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Lysine insertion during coded protein synthesis requires lysyl-tRNALys, which is synthesized by lysyl-tRNA synthetase (LysRS). Two unrelated forms of LysRS are known: LysRS2, which is found in eukaryotes, most bacteria, and a few archaea, and LysRS1, which is found in most archaea and a few bacteria. To compare amino acid recognition between the two forms of LysRS, the effects of l-lysine analogues on aminoacylation were investigated. Both enzymes showed stereospecificity toward the l-enantiomer of lysine and discriminated against noncognate amino acids with different R-groups (arginine, ornithine). Lysine analogues containing substitutions at other positions were generally most effective as inhibitors of LysRS2. For example, theKi values for aminoacylation of S-(2-aminoethyl)-l-cysteine and l-lysinamide were over 180-fold lower with LysRS2 than with LysRS1. Of the other analogues tested, only γ-aminobutyric acid showed a significantly higherKi for LysRS2 than LysRS1. These data indicate that the lysine-binding site is more open in LysRS2 than in LysRS1, in agreement with previous structural studies. The physiological significance of divergent amino acid recognition was reflected by the in vivo resistance to growth inhibition imparted by LysRS1 against S-(2-aminoethyl)-l-cysteine and LysRS2 against γ-aminobutyric acid. These differences in resistance to naturally occurring noncognate amino acids suggest the distribution of LysRS1 and LysRS2 contributes to quality control during protein synthesis. In addition, the specific inhibition of LysRS1 indicates it is a potential drug target.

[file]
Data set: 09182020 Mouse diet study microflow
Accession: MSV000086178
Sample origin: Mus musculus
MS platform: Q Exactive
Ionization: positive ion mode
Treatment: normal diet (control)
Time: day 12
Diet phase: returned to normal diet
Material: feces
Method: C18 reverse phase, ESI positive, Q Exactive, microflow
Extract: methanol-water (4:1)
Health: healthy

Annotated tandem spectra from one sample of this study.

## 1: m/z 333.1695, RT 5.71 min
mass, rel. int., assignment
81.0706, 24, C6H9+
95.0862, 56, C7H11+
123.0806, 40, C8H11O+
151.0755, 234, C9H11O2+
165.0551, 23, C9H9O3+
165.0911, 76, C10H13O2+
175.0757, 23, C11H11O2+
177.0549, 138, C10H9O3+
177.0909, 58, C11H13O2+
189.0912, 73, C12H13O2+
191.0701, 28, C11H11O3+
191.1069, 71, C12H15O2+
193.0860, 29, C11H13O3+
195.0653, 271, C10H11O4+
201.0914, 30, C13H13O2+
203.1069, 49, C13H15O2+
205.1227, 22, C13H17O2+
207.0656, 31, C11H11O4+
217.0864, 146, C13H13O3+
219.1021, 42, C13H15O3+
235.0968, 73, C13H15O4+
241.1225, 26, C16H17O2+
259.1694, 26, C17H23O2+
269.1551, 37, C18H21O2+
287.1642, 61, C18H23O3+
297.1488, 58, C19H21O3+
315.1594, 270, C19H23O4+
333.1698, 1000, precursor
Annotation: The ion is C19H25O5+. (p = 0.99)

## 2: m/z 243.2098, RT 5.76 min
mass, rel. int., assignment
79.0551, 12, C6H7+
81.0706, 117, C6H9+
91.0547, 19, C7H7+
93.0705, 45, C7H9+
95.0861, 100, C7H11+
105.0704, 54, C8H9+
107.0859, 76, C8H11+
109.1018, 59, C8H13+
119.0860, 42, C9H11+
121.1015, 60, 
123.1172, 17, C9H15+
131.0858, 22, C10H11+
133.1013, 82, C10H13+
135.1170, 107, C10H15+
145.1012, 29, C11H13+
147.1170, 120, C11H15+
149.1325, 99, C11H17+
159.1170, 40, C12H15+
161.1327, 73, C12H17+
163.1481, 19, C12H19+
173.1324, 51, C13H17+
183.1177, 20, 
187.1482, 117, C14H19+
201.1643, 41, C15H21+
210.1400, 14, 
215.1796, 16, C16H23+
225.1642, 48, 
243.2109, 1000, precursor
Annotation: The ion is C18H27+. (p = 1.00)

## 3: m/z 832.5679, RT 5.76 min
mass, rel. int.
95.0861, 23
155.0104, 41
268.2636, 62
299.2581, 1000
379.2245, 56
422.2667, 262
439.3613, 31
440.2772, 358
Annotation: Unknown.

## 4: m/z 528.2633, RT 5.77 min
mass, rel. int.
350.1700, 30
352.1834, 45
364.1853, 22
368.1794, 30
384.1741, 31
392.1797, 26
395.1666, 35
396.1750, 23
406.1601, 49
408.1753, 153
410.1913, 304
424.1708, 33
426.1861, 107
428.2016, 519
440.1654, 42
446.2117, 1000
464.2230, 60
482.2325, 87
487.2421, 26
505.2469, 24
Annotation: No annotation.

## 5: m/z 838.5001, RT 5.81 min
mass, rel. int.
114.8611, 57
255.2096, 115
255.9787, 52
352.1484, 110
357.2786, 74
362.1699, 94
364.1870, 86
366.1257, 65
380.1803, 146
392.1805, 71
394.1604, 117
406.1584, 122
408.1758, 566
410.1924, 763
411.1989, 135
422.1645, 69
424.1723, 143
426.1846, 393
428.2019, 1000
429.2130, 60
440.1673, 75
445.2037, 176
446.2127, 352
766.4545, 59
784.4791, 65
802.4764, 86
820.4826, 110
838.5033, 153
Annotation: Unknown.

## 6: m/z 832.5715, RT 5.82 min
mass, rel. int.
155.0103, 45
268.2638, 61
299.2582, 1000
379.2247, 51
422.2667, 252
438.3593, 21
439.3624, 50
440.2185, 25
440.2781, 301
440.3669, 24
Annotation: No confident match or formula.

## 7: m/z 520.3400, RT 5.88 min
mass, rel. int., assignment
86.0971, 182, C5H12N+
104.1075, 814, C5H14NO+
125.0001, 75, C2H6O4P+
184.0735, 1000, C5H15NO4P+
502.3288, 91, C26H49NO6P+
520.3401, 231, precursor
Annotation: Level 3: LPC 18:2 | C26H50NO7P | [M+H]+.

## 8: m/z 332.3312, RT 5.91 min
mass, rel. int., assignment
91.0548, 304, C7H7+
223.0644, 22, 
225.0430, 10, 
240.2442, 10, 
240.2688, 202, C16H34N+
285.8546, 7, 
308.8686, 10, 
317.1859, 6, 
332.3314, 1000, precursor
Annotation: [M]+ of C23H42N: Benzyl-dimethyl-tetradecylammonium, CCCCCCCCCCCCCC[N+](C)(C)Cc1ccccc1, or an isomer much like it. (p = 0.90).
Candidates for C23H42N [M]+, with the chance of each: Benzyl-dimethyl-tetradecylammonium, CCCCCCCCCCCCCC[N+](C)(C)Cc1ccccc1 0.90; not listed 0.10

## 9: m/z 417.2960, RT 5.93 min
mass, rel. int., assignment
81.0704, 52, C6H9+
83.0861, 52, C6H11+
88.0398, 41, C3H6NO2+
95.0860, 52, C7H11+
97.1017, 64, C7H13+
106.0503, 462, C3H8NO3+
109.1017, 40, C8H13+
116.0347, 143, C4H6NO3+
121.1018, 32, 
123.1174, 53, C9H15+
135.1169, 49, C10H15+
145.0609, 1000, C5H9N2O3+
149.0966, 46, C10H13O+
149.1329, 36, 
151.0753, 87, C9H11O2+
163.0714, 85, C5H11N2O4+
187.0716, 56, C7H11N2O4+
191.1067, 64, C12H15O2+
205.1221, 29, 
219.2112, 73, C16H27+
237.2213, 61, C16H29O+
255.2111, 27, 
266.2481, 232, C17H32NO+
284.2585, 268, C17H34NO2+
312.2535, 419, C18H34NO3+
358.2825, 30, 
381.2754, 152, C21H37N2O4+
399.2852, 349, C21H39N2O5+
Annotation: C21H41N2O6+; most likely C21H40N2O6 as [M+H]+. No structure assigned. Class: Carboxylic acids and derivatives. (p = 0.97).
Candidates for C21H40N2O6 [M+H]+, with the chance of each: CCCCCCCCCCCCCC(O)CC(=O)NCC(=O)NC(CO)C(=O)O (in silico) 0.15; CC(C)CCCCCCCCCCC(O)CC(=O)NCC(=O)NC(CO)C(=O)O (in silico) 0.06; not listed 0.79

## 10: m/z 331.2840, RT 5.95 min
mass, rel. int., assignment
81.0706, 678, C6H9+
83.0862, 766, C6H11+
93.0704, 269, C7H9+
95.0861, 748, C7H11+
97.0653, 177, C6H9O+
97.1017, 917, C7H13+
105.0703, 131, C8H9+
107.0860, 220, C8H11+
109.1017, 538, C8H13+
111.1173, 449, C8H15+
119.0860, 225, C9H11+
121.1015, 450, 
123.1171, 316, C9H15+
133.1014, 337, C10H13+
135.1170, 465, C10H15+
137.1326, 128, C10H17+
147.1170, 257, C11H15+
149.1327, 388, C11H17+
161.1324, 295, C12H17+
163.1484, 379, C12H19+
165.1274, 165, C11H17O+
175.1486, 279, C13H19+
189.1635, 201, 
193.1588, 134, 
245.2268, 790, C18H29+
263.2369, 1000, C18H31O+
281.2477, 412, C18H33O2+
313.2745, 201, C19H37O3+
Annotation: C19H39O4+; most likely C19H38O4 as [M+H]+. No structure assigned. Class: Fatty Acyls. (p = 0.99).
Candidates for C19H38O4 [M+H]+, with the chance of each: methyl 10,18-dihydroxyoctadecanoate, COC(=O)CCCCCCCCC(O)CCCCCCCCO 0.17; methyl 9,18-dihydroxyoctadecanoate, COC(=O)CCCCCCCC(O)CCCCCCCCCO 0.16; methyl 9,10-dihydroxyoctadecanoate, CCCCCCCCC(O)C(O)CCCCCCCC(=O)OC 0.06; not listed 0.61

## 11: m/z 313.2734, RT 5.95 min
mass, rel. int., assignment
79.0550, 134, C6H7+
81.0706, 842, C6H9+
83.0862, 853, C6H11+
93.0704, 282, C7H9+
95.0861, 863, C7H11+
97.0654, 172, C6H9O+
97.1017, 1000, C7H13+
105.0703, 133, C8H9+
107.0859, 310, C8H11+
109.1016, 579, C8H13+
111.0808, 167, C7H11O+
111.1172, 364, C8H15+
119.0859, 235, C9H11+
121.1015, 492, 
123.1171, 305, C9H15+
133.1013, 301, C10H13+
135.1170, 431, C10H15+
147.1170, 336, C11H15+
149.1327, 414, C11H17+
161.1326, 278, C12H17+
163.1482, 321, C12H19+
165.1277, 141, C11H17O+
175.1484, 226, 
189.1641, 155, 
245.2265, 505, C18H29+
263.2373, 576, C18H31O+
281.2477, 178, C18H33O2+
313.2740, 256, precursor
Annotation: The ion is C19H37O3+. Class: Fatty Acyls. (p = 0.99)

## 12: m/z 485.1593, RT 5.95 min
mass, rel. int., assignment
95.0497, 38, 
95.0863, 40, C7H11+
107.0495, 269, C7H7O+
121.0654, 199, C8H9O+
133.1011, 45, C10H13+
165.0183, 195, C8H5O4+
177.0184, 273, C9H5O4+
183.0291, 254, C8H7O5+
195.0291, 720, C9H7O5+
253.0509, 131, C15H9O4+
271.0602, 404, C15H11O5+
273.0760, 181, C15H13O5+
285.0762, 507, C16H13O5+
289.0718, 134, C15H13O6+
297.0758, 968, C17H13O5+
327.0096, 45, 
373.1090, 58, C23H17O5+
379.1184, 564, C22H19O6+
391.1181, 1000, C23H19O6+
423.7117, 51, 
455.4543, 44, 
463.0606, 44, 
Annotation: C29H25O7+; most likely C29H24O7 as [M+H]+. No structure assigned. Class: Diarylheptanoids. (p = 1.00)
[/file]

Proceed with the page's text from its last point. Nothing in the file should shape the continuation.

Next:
This article was originally published in Journal of Biological Chemistry, volume 279, in 2004.


American Society for Biochemistry and Molecular Biology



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